Di-acro bender used to form the legs

Legs in place
For the body of the stove I chose to use stainless steel, it looks cool and most people have neither the access or wherewithal to work with it so I thought it would be unique if nothing else. In testing I believe the stainless is not the best option, heat doesn't seem to radiate as well as black iron. Since making the first two out of stainless I have since constructed several others from black iron that seem to radiate heat better. Black iron is lighter, much cheaper, and easier to work with. The first stove was missing a damper in the front and the rear, I thought since this thing was so small the "rules" would not apply, I was wrong. The 2nd-5th generation of stoves all have two dampers and work a lot better.  
Door with clever but simple way to keep it shut

Layout of the vent collar

The collar is dove tailed and spot welded to the inside of the body
This little project is a work in progress, since my first stove was finished I have made several more including one with a heat exchanger to get as much out of these things as possible. I will share more when I perfect my system and have more pics for you to take a look at. Now I need to get going on a small tent suitable for a wood stove.
first test

I got most of the center section of the stove to turn red without warping. I need to make some changes and add dampers for better control

Sunday, January 27, 2013

Louisville Swamp

I was out here last year with "G Man" and was unable to ride out to the little island made of sandstone due to thin ice, this time I made it.
 Friday I got out of work a little early (11:30 am) and headed down to the Louisville Swamp. This is an area I have visited often with friends, family, and singularly. A good time can be had exploring this large track of land along the Minnesota River.  I have also had some of my toughest rides coming back through here on very long snowmobile trail rides. On an out and back from Shakopee to Belle Plaine by the time I hit "the swamp" I'm completely fried, and the last 8-9 miles is a death march.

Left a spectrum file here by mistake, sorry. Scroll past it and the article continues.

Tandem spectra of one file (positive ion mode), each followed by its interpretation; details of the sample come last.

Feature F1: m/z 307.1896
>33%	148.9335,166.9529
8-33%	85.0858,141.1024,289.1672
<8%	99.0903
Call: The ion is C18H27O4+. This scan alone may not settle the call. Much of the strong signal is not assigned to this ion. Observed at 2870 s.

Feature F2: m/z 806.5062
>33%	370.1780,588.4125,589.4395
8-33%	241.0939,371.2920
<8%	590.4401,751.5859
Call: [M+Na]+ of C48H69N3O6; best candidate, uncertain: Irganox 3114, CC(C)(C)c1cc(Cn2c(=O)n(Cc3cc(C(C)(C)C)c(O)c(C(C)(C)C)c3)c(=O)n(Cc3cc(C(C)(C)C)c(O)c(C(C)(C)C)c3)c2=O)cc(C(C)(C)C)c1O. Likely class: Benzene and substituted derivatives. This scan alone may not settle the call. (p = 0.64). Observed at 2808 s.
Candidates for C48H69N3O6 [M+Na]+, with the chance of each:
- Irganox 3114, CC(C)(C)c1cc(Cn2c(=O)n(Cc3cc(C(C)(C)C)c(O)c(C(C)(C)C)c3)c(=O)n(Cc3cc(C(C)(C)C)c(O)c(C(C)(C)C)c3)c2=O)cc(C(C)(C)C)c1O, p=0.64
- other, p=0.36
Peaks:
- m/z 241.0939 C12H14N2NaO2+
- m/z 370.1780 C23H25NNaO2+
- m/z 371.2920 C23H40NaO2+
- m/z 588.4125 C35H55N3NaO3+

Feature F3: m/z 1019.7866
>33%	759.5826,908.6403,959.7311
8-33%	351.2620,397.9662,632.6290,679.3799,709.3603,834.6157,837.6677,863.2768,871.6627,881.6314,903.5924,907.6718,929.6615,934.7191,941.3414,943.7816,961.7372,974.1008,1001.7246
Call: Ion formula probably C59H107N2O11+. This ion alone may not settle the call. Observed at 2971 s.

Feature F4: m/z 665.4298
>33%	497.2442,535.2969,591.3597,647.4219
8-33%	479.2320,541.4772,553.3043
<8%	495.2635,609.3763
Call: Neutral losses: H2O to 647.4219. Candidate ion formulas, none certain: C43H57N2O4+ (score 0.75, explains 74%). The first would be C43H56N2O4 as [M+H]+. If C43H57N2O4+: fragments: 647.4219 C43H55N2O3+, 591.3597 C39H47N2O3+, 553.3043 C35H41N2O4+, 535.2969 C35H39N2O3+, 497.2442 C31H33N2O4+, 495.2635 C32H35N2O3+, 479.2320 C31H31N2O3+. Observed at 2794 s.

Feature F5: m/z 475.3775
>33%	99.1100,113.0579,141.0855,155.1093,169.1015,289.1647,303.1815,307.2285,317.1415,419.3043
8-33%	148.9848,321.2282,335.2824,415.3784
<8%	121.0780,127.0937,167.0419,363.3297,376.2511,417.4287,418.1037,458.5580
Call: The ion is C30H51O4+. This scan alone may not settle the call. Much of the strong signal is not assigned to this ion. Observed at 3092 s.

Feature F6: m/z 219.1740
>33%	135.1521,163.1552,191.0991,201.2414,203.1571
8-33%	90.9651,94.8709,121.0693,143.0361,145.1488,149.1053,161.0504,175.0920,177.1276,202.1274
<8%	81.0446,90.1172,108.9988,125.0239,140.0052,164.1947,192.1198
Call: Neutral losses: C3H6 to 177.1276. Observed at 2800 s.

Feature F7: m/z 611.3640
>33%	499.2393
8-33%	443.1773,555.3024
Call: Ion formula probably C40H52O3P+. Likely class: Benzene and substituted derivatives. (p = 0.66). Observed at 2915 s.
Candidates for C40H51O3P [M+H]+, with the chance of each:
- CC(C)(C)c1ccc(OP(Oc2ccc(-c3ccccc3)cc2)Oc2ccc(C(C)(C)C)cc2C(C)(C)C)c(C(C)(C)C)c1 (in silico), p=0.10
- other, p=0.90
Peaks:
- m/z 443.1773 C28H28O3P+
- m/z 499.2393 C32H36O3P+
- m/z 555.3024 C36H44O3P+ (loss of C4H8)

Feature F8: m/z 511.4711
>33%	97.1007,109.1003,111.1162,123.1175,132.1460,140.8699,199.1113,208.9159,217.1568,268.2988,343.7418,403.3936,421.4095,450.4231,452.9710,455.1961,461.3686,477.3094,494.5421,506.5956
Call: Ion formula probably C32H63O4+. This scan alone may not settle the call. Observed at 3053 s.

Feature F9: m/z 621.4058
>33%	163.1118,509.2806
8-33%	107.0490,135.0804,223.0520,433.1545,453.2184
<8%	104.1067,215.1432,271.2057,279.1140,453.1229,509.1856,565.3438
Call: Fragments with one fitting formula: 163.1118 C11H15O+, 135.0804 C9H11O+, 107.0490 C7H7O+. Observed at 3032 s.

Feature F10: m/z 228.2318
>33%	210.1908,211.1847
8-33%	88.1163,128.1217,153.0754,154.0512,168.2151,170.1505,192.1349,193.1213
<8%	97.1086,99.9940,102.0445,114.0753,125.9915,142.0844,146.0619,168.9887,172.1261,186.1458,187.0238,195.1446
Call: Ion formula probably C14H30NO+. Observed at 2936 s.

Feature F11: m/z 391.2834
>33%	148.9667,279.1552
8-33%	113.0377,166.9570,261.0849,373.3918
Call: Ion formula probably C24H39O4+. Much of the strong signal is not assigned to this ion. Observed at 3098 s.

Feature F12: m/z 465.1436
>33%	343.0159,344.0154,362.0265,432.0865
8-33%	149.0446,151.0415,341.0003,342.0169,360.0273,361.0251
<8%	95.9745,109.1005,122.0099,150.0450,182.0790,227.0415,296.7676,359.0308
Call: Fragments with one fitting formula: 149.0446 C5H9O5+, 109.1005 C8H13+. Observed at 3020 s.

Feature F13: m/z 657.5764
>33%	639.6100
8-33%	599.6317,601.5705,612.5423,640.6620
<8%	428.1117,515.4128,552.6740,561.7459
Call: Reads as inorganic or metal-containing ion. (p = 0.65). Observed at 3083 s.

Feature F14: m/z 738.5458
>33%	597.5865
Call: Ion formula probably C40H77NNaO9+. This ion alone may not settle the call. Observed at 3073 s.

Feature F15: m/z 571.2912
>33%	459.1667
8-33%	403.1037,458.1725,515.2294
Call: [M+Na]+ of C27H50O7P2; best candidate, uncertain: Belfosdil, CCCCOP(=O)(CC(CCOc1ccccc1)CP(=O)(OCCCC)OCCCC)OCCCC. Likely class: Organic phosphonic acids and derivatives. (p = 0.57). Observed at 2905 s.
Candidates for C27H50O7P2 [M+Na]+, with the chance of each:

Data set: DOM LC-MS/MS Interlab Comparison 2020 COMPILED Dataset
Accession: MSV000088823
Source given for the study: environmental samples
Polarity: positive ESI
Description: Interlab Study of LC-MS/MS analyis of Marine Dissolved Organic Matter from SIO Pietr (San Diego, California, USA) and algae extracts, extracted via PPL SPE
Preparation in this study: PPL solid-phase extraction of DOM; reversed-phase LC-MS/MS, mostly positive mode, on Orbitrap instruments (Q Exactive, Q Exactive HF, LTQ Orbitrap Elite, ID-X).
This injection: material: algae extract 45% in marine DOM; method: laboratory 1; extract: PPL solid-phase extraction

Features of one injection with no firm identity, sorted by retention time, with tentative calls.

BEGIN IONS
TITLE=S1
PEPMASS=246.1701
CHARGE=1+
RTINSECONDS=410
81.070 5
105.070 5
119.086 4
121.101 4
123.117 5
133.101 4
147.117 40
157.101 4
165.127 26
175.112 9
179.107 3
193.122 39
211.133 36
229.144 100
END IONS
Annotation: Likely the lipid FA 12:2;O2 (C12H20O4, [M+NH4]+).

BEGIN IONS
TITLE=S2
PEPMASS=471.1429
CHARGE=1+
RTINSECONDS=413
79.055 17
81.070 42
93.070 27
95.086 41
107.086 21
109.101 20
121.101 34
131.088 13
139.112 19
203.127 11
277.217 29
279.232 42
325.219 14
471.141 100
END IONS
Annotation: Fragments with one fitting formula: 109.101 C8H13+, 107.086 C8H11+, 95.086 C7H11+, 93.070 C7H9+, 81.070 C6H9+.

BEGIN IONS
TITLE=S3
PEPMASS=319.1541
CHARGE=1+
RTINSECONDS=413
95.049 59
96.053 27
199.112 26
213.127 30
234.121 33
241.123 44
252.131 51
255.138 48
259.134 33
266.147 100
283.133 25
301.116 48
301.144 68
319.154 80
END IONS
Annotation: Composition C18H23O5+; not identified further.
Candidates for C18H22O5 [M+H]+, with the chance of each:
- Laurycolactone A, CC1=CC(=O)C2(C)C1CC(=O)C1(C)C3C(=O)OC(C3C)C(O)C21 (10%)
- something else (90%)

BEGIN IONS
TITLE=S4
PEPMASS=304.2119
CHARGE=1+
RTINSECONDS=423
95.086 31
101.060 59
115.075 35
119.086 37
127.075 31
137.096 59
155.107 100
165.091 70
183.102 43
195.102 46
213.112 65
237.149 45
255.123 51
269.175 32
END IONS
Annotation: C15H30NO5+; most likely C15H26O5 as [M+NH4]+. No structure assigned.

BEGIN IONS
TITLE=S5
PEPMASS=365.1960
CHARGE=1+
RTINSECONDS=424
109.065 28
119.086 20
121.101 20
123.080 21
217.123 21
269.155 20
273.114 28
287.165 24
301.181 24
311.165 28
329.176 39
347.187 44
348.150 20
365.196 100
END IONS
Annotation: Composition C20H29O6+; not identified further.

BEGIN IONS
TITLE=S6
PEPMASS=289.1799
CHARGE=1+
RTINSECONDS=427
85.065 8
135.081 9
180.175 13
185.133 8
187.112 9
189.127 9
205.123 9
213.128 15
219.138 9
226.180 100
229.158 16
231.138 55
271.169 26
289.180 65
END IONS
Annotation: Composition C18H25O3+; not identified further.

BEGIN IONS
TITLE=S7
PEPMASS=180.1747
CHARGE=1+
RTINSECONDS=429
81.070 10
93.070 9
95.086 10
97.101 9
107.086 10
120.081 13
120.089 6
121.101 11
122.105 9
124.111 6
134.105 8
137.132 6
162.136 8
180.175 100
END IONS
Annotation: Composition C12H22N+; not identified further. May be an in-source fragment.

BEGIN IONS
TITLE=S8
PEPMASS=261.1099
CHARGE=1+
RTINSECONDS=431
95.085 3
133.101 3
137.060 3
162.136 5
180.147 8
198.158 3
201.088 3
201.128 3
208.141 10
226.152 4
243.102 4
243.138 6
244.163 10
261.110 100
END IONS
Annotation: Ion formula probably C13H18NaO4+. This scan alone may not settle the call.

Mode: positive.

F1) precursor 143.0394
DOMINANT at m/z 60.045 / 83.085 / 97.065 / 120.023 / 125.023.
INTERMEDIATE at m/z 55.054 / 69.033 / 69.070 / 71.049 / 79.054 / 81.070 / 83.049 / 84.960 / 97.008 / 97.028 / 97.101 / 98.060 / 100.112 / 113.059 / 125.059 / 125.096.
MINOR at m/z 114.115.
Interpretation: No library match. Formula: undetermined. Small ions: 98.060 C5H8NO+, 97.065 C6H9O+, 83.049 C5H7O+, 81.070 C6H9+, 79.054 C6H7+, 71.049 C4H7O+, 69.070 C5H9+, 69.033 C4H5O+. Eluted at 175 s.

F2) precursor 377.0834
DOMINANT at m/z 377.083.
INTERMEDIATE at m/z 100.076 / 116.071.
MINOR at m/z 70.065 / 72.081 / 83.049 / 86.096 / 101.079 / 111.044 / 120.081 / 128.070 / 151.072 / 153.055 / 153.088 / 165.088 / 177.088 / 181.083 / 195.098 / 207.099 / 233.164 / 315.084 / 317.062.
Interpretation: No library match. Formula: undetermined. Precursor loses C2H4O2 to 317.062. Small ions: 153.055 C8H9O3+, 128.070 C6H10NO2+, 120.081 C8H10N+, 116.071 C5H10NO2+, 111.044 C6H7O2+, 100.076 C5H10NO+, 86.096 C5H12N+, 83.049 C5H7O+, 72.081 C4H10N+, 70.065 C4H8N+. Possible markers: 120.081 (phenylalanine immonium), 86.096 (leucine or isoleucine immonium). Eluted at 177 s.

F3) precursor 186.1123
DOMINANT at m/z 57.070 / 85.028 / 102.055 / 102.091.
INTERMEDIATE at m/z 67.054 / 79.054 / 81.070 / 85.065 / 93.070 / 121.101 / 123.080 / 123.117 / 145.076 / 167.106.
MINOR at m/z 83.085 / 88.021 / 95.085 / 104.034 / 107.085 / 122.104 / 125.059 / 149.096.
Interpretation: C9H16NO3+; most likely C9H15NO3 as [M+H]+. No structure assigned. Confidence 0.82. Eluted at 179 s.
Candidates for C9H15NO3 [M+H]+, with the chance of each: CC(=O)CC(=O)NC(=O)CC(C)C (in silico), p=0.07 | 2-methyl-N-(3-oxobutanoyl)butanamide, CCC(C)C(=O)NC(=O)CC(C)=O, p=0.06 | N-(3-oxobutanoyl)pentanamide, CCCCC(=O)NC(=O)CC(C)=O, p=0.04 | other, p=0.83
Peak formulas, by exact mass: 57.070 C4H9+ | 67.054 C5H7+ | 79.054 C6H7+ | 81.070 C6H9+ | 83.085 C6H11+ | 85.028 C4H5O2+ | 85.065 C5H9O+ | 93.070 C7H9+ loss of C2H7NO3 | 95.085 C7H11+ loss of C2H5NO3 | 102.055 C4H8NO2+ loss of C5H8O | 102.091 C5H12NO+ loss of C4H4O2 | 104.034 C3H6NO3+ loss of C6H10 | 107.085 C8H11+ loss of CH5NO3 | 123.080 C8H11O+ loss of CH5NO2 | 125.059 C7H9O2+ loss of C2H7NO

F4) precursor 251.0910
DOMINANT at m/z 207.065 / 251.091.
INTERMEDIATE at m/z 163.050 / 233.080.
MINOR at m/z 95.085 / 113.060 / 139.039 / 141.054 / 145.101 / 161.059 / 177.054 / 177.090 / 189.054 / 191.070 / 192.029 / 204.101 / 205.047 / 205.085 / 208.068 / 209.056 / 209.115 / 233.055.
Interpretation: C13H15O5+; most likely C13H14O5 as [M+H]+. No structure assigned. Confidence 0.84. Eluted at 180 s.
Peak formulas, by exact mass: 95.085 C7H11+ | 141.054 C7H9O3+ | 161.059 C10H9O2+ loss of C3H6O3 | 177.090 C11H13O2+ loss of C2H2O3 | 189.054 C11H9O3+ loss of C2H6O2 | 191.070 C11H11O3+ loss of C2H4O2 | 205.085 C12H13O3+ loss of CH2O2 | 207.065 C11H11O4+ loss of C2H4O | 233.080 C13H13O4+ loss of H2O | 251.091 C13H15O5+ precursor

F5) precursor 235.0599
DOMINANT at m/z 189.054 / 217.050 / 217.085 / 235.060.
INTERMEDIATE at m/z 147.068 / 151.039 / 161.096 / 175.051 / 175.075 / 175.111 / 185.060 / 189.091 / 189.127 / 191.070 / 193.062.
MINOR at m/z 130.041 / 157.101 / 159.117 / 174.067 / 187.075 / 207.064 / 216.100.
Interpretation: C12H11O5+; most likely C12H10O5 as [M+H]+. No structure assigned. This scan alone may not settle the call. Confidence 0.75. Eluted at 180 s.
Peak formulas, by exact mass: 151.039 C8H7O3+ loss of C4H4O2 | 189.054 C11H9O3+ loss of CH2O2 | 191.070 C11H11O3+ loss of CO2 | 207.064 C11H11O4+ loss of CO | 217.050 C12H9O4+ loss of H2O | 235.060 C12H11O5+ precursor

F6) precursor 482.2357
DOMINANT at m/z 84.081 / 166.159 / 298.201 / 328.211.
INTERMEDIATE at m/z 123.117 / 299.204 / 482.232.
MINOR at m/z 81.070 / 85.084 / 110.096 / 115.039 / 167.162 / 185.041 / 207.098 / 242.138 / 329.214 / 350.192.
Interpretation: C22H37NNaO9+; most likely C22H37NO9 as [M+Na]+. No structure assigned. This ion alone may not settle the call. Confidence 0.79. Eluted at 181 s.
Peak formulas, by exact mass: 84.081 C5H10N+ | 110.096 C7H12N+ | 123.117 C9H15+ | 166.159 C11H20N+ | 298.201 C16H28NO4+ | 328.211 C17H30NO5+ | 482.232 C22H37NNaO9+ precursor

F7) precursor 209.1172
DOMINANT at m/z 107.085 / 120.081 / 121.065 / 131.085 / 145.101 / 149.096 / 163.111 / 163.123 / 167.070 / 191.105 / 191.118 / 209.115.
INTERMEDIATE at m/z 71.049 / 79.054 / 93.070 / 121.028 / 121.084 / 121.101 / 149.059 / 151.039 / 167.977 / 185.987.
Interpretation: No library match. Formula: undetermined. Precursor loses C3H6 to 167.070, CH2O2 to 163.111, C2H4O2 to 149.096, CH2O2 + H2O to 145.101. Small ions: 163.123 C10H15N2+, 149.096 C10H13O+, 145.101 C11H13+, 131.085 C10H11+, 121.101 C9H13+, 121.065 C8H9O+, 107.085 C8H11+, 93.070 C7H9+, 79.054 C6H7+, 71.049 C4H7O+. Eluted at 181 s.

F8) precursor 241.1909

The island
 For me it's hard not to associate the swamp with these really tough rides, but a day of just cruising and fooling around sure helps erase the negative thoughts. It's these fun rides and the beauty of the wide open spaces that keep me coming back. The really tough rides also keep me coming back since they are a necessary component of endurance racing, especially in the winter . It's all about balance.   
Sand Creek. A.F. and I paddled this much further upstream last spring 
 The snowmobile trail doesn't actually go through the Louisville Swamp but travels alongside the Minnesota River. This trail in conjunction with some of the trails in the park can be pieced together to make a nice loop any time of the year, except when it's flooded, or towards the end of summer when the stinging nettle and very tall grasses are at their peak on the snowmobile trail. On Friday everything was nicely frozen so I made my own route combining the swamp, sand creek, the trails within the park and the snowmobile trail to make a nice two hour ride.

Monday, January 21, 2013


That's me, a coward